15th Annual Conference

News Release - May 25, 2017
New Developments in Communications Law and Policy

The Canadian Chapter of the International Institute of Communications (IIC Canada) will host its first Communications Law and Policy conference at the Shaw Centre in Ottawa on November 14 and 15, 2017.

The conference will bring together leading communications sector players to discuss developments in Canadian and international communications law and policy. A preliminary list of topics is set out below:

  • Private International Law in the Internet Era – Including a consideration of the reach of Canadian and foreign courts over the provision of multi-jurisdictional Internet services;
  • Surveillance and Cyberattacks – Including the Government of Canada's cyber security consultations, reconsideration of Bill C-51, and the evolution of cyber security issues in the era of ransomware and the Internet of Things;
  • Copyright Law Review – This year marks the fifth year following the amendments of the Copyright Act, triggering a mandatory five-year review. The key outstanding issues will be assessed and debated;
  • Privacy Law Developments – Including the Office of the Privacy Commissioner's consultation on the meaning of "consent" in digital services, legislative changes and diverging policies in the U.S. and Europe;
  • Piracy of Digital Products and Services – Including developments involving virtual private networks, set-top boxes and other means of circumventing previously agreed geographic and temporal rights;
  • Fake News and the Regulation of Internet Content – A discussion of how lawyers, the courts, Internet service providers, web site managers and others should deal with defamation, hate speech and intentionally circulated false news;
  • Impact of New Technologies on Lawyers and Others – Including the rapid evolution of Artificial Intelligence software and mobile technologies; and
  • The CRTC's Enforcement Regime – An assessment of the CRTC's expanding enforcement regimes, authorized by the Telecommunications Act and the Anti-Spam Legislation (CASL), with a comparison to other enforcement models.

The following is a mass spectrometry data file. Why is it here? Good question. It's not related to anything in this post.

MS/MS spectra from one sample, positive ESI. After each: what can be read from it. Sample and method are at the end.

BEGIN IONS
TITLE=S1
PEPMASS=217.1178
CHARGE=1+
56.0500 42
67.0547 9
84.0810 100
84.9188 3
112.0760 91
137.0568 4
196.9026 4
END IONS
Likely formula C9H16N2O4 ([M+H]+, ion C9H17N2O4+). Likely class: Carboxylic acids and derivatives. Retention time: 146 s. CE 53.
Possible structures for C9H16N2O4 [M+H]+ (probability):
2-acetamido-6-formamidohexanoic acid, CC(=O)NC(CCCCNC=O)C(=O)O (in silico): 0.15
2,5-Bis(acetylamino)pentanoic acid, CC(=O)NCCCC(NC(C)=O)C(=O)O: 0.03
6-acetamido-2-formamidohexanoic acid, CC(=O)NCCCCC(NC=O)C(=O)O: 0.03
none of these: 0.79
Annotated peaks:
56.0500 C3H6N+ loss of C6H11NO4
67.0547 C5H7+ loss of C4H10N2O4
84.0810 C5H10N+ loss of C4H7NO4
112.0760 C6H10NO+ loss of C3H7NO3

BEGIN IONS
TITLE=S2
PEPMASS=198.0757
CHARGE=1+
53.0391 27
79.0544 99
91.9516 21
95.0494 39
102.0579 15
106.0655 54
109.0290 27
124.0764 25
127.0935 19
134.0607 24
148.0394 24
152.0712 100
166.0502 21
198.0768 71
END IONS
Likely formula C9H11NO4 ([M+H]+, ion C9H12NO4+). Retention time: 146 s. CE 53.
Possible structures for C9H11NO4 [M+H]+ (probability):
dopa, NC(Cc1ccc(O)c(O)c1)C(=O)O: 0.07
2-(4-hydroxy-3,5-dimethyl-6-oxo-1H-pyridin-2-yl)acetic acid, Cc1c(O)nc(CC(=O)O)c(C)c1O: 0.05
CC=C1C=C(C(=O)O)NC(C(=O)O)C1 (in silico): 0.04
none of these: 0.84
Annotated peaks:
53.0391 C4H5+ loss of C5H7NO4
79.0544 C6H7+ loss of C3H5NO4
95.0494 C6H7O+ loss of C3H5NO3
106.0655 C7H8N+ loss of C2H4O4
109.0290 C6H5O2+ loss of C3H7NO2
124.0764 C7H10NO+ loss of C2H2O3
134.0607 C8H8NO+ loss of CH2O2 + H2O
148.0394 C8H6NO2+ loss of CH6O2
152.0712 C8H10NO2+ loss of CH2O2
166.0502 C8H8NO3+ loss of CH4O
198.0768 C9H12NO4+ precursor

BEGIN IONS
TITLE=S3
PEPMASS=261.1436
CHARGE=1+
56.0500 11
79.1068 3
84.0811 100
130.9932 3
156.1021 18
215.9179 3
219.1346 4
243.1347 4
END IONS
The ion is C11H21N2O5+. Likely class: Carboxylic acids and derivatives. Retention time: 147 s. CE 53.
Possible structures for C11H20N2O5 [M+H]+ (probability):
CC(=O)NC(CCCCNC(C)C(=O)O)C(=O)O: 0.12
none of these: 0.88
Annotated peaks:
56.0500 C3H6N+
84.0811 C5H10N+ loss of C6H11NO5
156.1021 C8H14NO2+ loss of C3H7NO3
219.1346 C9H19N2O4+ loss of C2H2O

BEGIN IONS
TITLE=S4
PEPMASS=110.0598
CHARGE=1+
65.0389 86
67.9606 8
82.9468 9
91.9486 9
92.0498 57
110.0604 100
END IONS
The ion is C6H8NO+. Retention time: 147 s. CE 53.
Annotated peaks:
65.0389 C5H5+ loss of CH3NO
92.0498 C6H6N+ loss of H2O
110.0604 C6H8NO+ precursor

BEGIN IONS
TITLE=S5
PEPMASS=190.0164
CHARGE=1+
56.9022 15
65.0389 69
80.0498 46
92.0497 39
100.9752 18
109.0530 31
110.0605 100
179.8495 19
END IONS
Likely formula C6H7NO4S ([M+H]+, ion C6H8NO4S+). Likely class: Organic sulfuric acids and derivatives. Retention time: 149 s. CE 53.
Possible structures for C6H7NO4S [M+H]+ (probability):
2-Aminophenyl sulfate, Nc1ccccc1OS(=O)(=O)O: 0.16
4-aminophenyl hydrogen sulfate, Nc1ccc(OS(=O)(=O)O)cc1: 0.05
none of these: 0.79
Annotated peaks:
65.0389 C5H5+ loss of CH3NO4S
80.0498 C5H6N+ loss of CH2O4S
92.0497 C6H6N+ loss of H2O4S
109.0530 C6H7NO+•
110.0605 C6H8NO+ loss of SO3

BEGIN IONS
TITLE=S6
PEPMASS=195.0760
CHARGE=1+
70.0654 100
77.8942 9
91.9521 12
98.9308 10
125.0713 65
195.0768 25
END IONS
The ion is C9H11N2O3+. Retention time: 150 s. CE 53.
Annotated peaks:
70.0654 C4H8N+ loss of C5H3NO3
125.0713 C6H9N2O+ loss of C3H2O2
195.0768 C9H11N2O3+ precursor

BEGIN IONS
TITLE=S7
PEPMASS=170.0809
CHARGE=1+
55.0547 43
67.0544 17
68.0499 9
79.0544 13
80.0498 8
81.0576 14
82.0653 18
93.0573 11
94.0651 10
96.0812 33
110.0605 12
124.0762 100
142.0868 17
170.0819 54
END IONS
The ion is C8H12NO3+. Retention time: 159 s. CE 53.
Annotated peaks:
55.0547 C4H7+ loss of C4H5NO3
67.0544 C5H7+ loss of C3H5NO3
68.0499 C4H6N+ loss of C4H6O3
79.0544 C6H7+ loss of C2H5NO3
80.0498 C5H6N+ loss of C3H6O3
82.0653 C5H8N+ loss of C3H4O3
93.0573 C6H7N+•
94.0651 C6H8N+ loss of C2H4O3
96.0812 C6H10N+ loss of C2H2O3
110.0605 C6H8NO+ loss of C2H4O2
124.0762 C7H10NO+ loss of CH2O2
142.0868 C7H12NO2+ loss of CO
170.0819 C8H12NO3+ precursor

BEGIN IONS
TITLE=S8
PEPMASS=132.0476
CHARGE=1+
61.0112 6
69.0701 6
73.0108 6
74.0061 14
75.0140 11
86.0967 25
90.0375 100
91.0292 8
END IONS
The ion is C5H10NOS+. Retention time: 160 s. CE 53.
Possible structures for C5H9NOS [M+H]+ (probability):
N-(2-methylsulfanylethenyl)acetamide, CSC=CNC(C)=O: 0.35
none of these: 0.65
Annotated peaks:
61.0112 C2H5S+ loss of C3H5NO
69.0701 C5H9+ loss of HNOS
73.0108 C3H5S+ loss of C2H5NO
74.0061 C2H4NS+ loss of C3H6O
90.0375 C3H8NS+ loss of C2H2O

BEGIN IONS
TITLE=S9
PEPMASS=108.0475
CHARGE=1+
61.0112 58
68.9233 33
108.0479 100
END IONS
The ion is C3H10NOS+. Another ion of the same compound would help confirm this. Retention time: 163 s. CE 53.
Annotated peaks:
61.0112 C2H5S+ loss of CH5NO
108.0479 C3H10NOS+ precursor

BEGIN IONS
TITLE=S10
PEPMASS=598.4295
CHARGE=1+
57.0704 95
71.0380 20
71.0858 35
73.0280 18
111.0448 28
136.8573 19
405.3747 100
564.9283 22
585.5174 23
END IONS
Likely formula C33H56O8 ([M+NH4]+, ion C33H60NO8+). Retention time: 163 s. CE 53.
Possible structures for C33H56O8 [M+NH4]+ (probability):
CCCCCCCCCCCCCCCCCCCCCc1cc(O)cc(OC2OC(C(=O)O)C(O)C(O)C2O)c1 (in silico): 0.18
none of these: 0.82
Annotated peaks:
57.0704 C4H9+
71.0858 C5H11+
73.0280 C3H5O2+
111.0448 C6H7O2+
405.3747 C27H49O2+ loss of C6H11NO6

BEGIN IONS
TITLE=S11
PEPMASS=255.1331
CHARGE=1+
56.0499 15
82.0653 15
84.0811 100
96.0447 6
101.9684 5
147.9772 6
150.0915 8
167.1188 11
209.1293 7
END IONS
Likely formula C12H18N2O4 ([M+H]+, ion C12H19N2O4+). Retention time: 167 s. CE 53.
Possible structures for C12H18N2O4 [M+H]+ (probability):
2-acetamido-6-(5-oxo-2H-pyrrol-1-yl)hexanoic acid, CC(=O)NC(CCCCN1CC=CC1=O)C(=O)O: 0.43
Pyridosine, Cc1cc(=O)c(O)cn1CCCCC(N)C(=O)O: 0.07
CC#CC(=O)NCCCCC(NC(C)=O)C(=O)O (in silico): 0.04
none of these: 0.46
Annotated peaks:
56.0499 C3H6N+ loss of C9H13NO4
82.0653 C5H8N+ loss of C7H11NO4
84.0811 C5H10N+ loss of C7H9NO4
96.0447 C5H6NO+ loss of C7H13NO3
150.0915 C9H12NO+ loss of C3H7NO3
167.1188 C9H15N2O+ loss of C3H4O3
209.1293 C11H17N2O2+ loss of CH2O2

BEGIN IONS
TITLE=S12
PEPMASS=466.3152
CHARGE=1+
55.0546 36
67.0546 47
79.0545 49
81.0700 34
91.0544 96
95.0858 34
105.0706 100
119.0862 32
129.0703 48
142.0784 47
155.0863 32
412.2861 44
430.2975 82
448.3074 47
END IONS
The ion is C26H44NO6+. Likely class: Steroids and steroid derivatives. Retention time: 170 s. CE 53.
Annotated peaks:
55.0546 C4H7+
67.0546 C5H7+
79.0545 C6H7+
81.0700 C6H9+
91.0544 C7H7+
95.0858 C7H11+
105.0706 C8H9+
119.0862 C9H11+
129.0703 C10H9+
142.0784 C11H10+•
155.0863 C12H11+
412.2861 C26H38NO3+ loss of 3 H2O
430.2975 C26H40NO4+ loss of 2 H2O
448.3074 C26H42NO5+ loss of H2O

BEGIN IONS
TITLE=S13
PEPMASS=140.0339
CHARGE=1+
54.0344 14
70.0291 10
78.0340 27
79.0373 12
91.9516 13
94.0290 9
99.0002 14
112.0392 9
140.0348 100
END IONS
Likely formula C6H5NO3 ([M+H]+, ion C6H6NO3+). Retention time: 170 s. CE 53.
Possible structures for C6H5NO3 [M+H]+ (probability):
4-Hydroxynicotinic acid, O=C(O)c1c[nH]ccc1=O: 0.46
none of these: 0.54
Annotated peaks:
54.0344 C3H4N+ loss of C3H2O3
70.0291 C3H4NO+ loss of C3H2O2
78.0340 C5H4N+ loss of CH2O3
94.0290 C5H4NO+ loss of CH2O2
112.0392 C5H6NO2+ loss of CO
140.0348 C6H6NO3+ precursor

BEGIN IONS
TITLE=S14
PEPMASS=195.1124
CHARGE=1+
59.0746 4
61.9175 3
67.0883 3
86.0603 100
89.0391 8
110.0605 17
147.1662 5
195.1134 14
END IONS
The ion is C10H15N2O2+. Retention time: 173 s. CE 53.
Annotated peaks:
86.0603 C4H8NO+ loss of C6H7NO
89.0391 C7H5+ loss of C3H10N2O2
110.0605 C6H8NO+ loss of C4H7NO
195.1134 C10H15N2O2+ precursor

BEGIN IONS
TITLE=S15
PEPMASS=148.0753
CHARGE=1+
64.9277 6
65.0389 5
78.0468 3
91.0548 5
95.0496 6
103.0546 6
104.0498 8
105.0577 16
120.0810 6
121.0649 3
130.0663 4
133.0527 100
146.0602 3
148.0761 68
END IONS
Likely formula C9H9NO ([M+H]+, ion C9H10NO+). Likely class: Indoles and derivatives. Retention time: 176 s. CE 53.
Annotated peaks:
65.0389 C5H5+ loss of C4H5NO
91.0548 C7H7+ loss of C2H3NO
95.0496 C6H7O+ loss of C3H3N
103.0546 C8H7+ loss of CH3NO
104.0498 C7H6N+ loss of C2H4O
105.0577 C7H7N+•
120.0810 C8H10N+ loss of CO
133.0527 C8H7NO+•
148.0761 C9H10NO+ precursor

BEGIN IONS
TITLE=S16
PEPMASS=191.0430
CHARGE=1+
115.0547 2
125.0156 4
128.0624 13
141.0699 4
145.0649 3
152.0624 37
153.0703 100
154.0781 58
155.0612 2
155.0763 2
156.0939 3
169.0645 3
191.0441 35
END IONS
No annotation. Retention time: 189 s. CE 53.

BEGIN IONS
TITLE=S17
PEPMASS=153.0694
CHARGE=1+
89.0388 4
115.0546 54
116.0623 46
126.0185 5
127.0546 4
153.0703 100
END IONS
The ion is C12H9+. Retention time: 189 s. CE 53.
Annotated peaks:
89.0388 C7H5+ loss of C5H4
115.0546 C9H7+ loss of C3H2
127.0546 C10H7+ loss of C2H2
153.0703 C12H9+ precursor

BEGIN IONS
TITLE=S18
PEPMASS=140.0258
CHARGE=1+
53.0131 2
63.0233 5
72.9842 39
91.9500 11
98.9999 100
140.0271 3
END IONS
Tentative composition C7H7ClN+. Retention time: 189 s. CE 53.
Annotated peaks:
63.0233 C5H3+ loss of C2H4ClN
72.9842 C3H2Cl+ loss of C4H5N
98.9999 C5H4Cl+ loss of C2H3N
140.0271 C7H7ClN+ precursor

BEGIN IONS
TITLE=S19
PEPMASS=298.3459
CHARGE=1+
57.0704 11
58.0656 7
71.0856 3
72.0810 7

The conference continues the 30-year tradition of staging a national conference on New Developments in Communications Law and Policy. The conference was previously run under the auspices of the Law Society of Upper Canada and the Media and Communications Section of the Canadian Bar Association. IIC Canada is proud to host this important event for the first time this year.

The conference will be of interest to lawyers, regulators and policy makers, as well as business executives, consultants and academics who need to stay up-to-date on developments affecting the Canadian communications industries. As in previous years, participants at the conference will receive:

  • Research papers on key legal and policy issues;
  • Regulatory Handbooks on Canadian telecommunications and broadcasting law prepared biennially by McCarthy Tétrault LLP;
  • Subject to finalization of the program, we anticipate that the Law Society of Upper Canada will grant participating Ontario lawyers all required 2017 continuing professional development (CPD) credits, including professionalism credits.

We hope you will join us in Ottawa this November – and pass on the word!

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